• One carbon cycle deal with the rapid exchange of carbon among living things.
  • The second carbon cycle deals with the long-term cycling of carbon through various geologic activities.

The carbon element is a component of seawater (Hydrosphere), the air (Atmosphere), soils (Geosphere), all living things (Biosphere), and rocks like limestone and coal (Geosphere). On Earth, carbon is able to move from one of these spheres to another as a part of the carbon cycle.

The Biological Carbon Cycle :

Carbon cycle
  • From the atmosphere, carbon goes to the plants. In the atmosphere, carbon is attached to oxygen gas in the form of carbon dioxide (CO2). By the method of photosynthesis, carbon dioxide gas from the air is absorbed by the plant, to produce food for the growth of plants.
  • Carbon moves from plants to animals through the food chain.
Food Chain
  • From plants and animals [Biosphere], carbon moves to soil [Geosphere]. After the death of plants and animals, their bodies, wood, and leaves, decompose and bring the carbon into the ground. In millions and millions of years, some dead and decayed plants and animals get buried and become fossil fuels.
  • The movement of carbon is from living things [Biosphere] to the atmosphere. Every time when animals exhale, the carbon dioxide gas (CO2) is released into the atmosphere. Plants and animals need to get rid of carbon dioxide gas by the process of respiration.
  • When fuels are burned, carbon moves from fossil fuels to the atmosphere. Most of the carbon quickly enters the atmosphere as carbon dioxide gas by burning fossil fuels to power factories, power plants, cars, and trucks. Every year, five and a half billion tons of carbon are released into the atmosphere by burning fossil fuels. From this huge amount, 3.3 billion tons stays and the remaining CO2 dissolves in seawater.
  • Carbon goes from the atmosphere to the oceans (Hydrosphere). The oceans and other water bodies absorb a certain quantity of carbon from the atmosphere and that carbon gets dissolved into the water.

The Geological Carbon Cycle:

The geological carbon cycle takes more time than the biological carbon cycle. Generally, it takes millions of years for carbon to cycle through the geological pathway. Carbon may be stored for a long time in the atmosphere, water bodies – mostly oceans— ocean sediment, soil, rocks, fossil fuels, and the interior of Earth.

The level of carbon dioxide in the atmosphere is affected by the carbon reservoir in the oceans and vice versa. Carbon dioxide present in the atmosphere dissolves in water and reacts with water molecules as shown in the following reactions:


The carbonate released in this process combines with calcium ions to form calcium carbonate. It is a major part of the shells of marine organisms. After the death of the organisms, their bodies may sink and ultimately become part of the sediment on the ocean floor. Over a period of geologic time, the sediment converts into limestone, which is the biggest reservoir of carbon on Earth.

On land, carbon is stored in the soil as organic carbon obtained by the decomposition of living things or as inorganic carbon by weathering of rock and minerals present on the ground. Fossil fuels are present deeper inside the ground such as oil, coal, and natural gas. These are the remains of plants decayed under anaerobic (in the absence of oxygen). The formation of fossil fuels takes millions of years to form. When humans burn fossil fuels, carbon is given out into the atmosphere in the form of carbon dioxide.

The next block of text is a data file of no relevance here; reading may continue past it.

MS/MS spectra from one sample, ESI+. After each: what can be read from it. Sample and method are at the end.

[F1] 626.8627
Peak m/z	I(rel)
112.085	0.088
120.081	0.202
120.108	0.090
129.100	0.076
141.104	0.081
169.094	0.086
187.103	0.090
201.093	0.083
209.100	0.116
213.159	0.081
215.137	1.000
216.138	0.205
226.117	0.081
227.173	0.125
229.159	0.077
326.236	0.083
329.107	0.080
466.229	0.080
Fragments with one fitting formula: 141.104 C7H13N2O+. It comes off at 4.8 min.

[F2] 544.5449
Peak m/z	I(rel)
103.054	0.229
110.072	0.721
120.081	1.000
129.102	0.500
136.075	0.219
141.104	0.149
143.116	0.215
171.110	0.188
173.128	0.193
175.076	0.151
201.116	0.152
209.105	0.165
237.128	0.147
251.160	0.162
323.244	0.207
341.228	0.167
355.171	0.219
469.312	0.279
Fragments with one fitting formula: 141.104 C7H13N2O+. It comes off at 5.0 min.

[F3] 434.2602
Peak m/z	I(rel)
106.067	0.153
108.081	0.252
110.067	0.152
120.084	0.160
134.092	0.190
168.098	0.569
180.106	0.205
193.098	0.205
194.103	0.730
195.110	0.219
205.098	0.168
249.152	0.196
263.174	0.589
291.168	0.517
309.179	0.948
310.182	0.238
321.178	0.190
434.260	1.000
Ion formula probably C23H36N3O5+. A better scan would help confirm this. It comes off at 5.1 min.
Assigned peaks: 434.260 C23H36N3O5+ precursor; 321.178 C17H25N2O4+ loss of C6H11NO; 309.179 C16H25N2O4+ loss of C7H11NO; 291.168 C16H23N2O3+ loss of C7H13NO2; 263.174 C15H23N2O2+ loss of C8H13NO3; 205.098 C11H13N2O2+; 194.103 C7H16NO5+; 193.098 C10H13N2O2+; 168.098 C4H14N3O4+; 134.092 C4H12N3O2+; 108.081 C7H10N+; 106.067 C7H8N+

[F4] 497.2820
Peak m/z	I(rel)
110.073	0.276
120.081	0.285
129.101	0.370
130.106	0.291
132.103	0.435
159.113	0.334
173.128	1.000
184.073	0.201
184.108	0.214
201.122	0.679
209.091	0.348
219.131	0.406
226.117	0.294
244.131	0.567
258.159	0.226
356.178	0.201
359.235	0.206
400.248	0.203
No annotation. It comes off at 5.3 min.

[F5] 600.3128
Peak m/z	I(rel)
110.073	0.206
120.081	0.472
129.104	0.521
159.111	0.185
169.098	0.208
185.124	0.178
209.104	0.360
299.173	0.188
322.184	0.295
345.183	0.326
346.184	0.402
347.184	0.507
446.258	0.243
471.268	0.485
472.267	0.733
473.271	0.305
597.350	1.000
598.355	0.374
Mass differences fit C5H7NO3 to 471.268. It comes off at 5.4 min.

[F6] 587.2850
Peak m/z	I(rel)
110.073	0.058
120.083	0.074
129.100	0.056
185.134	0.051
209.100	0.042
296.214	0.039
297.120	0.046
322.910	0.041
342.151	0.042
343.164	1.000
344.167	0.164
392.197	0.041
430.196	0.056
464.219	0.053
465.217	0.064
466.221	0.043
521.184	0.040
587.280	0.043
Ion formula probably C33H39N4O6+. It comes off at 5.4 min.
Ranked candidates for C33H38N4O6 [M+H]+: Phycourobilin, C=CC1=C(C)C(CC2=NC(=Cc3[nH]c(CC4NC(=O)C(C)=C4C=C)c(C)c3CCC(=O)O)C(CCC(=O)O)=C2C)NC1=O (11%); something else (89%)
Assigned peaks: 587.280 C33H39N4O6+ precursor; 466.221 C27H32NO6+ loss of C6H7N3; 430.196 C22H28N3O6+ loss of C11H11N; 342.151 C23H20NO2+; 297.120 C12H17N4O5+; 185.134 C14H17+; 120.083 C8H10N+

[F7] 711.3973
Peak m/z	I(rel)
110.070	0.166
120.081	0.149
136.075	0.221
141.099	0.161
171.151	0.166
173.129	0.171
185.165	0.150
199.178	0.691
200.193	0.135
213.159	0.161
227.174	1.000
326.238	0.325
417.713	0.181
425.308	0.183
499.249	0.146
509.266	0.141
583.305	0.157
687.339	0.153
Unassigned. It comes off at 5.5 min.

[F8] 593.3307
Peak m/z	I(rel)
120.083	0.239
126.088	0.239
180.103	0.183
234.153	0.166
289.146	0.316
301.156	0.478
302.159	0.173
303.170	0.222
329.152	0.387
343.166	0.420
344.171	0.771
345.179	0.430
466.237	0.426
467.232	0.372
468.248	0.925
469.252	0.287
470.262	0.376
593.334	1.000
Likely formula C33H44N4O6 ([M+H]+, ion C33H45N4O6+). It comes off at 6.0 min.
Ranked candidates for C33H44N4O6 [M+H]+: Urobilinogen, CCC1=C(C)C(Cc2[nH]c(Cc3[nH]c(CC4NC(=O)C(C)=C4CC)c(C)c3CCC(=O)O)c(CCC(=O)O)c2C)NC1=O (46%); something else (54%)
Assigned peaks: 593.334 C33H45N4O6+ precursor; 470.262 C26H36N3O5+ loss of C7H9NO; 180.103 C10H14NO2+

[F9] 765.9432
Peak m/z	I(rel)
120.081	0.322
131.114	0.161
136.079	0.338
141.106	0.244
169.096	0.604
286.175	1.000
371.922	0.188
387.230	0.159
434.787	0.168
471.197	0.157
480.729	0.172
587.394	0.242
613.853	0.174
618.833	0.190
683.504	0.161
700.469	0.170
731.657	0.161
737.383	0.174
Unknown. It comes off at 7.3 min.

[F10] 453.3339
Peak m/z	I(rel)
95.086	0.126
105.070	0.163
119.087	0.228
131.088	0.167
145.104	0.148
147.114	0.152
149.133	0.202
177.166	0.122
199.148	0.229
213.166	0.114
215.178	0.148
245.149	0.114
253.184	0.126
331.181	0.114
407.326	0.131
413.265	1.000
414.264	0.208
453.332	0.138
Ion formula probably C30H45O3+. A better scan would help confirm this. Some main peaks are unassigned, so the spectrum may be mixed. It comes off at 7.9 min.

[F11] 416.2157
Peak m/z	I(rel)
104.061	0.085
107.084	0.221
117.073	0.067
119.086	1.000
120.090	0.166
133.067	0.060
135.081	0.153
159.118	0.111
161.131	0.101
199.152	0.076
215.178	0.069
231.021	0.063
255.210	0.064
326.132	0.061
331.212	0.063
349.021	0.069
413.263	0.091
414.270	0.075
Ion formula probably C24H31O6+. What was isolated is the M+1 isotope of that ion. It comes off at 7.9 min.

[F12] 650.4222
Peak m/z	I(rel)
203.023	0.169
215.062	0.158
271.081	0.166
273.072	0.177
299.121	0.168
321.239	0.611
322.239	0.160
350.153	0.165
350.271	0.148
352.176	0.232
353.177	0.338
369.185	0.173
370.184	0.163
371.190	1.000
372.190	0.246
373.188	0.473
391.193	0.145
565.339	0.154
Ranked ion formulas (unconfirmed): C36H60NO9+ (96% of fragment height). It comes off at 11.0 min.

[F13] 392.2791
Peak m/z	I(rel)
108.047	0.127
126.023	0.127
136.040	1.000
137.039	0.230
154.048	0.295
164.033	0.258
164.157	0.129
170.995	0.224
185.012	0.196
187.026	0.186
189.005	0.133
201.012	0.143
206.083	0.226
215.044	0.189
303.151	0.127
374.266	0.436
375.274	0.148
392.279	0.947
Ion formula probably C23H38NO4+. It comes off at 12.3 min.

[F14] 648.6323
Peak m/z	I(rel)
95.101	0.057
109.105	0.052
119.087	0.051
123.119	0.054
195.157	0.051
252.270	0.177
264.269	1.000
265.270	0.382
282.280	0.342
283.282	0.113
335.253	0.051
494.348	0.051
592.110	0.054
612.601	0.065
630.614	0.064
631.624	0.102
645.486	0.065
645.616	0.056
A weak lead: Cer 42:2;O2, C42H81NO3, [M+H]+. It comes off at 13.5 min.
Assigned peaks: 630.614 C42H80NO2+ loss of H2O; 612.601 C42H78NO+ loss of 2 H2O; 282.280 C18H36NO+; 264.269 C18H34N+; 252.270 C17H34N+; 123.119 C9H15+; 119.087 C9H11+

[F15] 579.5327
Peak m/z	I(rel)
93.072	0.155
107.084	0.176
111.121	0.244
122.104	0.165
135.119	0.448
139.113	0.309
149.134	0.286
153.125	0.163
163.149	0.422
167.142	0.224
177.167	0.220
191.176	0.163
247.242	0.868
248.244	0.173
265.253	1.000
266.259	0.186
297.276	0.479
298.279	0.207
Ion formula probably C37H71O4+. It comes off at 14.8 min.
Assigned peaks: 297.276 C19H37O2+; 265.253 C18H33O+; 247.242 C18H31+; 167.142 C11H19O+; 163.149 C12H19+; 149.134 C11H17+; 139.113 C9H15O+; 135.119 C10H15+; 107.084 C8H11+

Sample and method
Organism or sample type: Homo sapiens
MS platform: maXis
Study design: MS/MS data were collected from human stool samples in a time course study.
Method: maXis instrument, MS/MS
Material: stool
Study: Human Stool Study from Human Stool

There is another way for carbon to enter the atmosphere is by volcanic eruptions. On the ocean floor, carbon-containing sediments are taken deep within the Earth by a process called subduction. In this process, one tectonic plate moves under another and forms carbon dioxide, which can be given out into the atmosphere by volcanic eruptions or hydrothermal vents.

Spheres of Earth


Related topics

Natural Resources

Natural Resources: Depletion and Prevention

Natural Resources Natural resources are those that exist in nature without any human intervention or effort. This covers all desirable traits like magnetic, electrical, and gravitational forces, among others. When referring to Earth, it is understood to include all the water, sunlight, atmosphere, land, and minerals, as well as all of the plants, crops, and […]

Equivalent Fractions and Comparing Fractions

Equivalent Fractions and Comparing Fractions

Use Models to Compare Fractions: Same Denominator Prior Knowledge: Identify and recognize the following fractions: 1. Which nation’s flag is ¼ red? 2. Compare which is greater 2/3 or 1/3 = ? 3. How many fractions lie between 0 and 1? Answers: 1. The fourth nation’s (Mexico) flag is ¼ red. 2. Both fractions have […]

Solar Eclipse and Lunar Eclipse

Cyclic Patterns of Eclipses: Solar Eclipse and Lunar Eclipse

Cyclic Patterns of Eclipses Introduction: Solar Eclipse and Lunar Eclipse When an object in space, such as a planet or the Moon, moves through the shadow of another object in space, an eclipse occurs. In other words, when a moon or planet blocks the Sun’s light or Moon’s brightness, an eclipse occurs. The two largest […]

Synodic Day and Sidereal Day

Movement of Earth: Synodic Day and Sidereal Day

Introduction: The seasonal changes and other variations are not due to the elliptical orbit of the Earth. Seasonal variations result from the tilt of the Earth, whereas daily variations in light and temperature are caused by its rotation. Earth’s tilt changes the length of the days and nights during different seasons. The Earth’s one full […]


Other topics